Israelis gathered in front of the Tel Aviv Turkish embassy to join in solidarity with the Turkish protesters.
A mixed group of Israeli and Turkish citizens gathered in front of the Turkish Embassy in Tel Aviv, to protest in solidarity with the Turkish people, against current Turkish PM Erdogan and his regime. As protest organizer Ronen Levi claimed, “We protest in solidarity with all of those who face injustice.” The protestors have the support of the Turkish Israeli leadership, whom also believe the popular protest movement in Turkey is good for Israel. The protest group that gathered in Tel Aviv claimed to value peaceful coexistence between Jews and Muslims, as well as positive Turkish-Israeli relations.
Ozkan Canpolot, a Turkish Muslim, stated that he was protesting in Tel Aviv because at the moment he does not have the freedom to do so in Gezi Park in Istanbul. He hopes for better relations between Israel and Turkey, and stated that he loves living within the Jewish state. Another Turkish Muslim, Hussein Kargi, claimed, “We are against what is happening in Turkey. We want justice. What is happening is very bad. Erdogan is oppressing the people.”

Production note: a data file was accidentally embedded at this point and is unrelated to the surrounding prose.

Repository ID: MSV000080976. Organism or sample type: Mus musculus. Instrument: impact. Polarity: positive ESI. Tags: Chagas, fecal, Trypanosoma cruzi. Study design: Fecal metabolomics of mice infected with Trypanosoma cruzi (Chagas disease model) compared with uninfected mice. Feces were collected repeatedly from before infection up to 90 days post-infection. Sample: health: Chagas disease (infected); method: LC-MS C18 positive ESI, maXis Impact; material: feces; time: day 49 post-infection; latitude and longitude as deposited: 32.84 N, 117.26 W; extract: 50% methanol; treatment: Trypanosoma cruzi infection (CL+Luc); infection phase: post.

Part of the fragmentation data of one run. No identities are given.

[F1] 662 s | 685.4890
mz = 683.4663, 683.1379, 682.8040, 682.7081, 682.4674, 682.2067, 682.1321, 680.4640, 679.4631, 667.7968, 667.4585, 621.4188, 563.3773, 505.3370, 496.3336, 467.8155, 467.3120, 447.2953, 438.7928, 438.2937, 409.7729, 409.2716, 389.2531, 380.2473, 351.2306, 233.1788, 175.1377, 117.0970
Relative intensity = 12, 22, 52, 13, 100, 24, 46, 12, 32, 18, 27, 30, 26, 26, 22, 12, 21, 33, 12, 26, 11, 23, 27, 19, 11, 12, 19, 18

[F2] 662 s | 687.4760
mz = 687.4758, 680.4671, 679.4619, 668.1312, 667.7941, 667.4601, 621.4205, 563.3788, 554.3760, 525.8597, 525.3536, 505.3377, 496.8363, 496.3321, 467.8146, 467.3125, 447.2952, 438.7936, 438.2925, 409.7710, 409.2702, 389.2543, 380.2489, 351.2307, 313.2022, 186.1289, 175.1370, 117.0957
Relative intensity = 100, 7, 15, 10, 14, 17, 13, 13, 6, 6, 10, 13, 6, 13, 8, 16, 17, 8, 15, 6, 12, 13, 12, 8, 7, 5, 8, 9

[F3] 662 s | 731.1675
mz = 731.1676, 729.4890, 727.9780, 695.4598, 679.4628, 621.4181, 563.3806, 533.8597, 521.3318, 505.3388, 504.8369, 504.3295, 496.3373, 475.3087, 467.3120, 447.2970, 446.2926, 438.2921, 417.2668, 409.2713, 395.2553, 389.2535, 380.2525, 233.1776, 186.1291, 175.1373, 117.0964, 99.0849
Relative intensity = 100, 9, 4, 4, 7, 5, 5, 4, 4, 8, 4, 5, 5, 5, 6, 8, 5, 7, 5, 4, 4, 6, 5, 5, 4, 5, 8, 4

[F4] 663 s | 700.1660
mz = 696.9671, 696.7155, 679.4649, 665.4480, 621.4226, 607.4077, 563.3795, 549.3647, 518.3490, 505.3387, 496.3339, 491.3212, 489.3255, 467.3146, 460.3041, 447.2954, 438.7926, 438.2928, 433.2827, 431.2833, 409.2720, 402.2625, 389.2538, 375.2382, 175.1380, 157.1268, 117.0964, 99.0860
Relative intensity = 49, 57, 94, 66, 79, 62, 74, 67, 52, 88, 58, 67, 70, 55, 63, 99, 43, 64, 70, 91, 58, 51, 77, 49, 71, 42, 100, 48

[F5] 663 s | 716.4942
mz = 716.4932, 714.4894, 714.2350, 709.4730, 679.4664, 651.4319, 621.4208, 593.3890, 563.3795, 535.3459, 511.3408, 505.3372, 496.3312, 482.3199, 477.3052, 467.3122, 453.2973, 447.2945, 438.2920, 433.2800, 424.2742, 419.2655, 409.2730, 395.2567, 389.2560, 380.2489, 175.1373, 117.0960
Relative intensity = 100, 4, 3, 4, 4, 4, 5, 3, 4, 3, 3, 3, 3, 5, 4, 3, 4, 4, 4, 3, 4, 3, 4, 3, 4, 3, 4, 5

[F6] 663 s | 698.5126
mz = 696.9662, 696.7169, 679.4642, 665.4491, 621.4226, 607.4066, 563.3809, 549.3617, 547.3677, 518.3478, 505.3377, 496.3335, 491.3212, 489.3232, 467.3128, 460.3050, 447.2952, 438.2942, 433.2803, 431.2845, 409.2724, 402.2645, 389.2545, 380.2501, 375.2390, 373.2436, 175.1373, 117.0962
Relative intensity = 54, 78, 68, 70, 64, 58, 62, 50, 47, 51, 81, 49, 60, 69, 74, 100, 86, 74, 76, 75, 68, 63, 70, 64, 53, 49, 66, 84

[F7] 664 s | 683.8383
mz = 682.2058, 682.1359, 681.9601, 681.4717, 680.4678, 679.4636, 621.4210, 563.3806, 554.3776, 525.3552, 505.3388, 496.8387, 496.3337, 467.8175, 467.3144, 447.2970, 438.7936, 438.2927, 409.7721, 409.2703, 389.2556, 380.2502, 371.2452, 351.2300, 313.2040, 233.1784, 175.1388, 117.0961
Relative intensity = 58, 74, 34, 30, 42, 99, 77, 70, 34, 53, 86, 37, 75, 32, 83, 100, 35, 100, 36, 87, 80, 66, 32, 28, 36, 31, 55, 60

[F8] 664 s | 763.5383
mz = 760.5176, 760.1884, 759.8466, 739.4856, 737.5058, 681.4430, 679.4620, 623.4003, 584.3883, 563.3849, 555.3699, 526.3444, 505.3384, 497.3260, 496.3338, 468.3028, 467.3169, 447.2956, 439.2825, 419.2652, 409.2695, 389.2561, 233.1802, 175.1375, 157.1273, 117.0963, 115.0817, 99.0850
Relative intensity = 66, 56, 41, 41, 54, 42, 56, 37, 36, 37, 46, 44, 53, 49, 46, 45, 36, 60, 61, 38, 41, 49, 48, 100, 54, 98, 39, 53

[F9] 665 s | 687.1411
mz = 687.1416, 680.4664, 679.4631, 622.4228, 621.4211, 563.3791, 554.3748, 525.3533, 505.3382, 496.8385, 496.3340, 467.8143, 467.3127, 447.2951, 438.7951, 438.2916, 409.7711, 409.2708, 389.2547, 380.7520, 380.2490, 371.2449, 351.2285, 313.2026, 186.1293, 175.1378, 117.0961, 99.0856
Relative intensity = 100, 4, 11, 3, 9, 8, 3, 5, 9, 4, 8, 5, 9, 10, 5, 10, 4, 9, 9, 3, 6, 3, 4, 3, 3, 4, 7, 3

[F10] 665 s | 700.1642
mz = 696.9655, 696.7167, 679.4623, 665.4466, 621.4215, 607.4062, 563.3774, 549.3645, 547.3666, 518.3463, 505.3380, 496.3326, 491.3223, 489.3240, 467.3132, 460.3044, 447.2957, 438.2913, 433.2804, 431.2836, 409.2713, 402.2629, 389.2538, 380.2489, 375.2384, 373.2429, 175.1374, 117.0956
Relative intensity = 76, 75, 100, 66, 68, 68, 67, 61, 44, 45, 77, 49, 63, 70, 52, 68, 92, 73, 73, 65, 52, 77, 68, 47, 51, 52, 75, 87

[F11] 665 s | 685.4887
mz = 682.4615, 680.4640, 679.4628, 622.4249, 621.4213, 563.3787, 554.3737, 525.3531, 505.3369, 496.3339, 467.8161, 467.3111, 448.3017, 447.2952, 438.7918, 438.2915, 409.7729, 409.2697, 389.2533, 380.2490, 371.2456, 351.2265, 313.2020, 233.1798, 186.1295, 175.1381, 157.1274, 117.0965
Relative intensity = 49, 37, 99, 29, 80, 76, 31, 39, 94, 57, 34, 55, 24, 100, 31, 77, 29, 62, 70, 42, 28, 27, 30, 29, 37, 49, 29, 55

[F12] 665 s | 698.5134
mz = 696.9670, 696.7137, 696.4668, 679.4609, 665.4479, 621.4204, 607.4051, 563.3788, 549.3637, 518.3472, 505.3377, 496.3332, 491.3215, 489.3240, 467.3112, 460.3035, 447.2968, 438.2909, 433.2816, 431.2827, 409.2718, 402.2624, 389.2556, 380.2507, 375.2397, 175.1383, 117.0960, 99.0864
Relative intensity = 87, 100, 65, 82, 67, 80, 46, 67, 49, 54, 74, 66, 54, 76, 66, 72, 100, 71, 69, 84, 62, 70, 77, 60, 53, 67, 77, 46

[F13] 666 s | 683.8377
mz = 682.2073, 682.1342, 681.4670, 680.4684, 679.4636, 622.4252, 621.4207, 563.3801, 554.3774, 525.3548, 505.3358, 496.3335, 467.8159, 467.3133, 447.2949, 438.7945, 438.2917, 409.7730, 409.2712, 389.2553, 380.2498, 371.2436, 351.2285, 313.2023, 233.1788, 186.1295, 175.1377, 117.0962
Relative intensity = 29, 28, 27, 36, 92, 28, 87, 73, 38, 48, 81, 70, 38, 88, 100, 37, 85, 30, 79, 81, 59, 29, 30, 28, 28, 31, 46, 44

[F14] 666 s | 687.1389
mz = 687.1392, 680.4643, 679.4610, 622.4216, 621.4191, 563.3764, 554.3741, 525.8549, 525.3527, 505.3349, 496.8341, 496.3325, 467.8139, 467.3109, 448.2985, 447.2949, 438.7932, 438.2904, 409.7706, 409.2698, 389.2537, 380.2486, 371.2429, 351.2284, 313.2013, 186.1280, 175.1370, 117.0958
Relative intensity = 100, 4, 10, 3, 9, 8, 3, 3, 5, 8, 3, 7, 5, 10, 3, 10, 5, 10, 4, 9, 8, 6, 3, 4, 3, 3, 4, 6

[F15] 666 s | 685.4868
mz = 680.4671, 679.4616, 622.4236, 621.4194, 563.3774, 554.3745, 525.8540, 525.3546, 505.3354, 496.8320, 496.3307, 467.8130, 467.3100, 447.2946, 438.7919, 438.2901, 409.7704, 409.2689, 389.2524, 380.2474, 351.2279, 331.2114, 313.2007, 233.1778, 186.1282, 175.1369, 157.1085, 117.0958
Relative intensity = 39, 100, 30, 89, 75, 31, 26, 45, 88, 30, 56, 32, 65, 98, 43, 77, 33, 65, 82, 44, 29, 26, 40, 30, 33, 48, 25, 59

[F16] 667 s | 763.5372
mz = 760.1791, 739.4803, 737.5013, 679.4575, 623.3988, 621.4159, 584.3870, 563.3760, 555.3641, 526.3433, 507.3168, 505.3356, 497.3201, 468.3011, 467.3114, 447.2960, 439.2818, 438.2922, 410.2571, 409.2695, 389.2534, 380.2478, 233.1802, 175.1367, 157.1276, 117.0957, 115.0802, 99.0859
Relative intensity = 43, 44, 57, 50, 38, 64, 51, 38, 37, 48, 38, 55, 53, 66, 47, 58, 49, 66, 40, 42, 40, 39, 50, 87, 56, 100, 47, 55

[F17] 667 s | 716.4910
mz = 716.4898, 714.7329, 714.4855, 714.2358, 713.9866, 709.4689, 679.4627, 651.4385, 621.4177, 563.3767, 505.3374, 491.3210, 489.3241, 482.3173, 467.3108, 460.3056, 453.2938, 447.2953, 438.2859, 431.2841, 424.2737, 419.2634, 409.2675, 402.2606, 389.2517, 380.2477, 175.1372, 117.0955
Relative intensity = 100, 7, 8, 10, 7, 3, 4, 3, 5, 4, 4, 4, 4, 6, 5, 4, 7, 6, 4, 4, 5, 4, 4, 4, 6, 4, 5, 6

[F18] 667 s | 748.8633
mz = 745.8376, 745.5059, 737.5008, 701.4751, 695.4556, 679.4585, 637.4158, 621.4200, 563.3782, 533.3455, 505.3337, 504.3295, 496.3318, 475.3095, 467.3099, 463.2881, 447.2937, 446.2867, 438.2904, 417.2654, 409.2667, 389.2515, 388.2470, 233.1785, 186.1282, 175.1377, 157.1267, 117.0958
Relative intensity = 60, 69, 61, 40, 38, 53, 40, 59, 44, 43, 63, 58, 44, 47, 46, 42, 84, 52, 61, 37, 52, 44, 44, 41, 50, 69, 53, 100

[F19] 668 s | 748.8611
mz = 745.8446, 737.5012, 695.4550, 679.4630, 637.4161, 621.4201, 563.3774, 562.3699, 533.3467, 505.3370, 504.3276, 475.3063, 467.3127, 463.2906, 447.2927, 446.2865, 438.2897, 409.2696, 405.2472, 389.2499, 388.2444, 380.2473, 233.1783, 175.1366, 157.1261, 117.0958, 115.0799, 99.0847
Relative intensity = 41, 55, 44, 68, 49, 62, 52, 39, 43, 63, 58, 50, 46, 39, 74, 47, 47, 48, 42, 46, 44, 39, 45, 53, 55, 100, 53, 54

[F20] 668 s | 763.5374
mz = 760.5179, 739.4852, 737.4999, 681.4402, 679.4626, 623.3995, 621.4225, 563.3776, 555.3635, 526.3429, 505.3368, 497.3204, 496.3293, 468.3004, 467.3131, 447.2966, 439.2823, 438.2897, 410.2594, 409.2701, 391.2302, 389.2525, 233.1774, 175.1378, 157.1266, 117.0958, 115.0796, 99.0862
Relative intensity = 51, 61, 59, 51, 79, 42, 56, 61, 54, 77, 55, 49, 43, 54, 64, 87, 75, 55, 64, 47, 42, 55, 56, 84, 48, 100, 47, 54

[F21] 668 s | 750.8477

Various protesters have emphasized that even though opposition members have been kicked out of Gezi Park, the protests in Turkey show no sign of waning, since the Turkish people remain committed to continuing to fight until they achieve true democracy.
Viket Sadi Raz, the daughter of a Turkish Jewish communal leader, emphasized that she grew up in a free Turkey and that when she made Aliyah to Israel, she had fond memories of her birth country. However, once Erdogan rose to power, things slowly began to change for the worst. She described the increase in the influence of Islam as reducing personal freedom, and that seeing many women wearing face veils was saddening. “It made me feel that it was not my country,” Raz said. For a while, she gave up hope, yet these protests have reinvigorated her with optimism.
Some of the protesters are so dedicated to the cause that they have even gone to Turkey in recent days in order to show solidarity. Avi Blecherman, an Israeli with no Turkish ancestry who visited Istanbul said “They are fighting for their freedom and it is impressing.” He claimed that 70 percent of the protesters in Turkey have never demonstrated before and the way that they have risen up to demand justice is very inspiring. “One doesn’t need to be a Turkish Jew to want to be part of it,” Blecherman said. He claimed that he was very open about his Israeli identity while in Turkey and that the Turkish people had no problem with the fact that he was from Israel and appreciated his presence there.
By Rachel Avraham, staff writer for United with Israel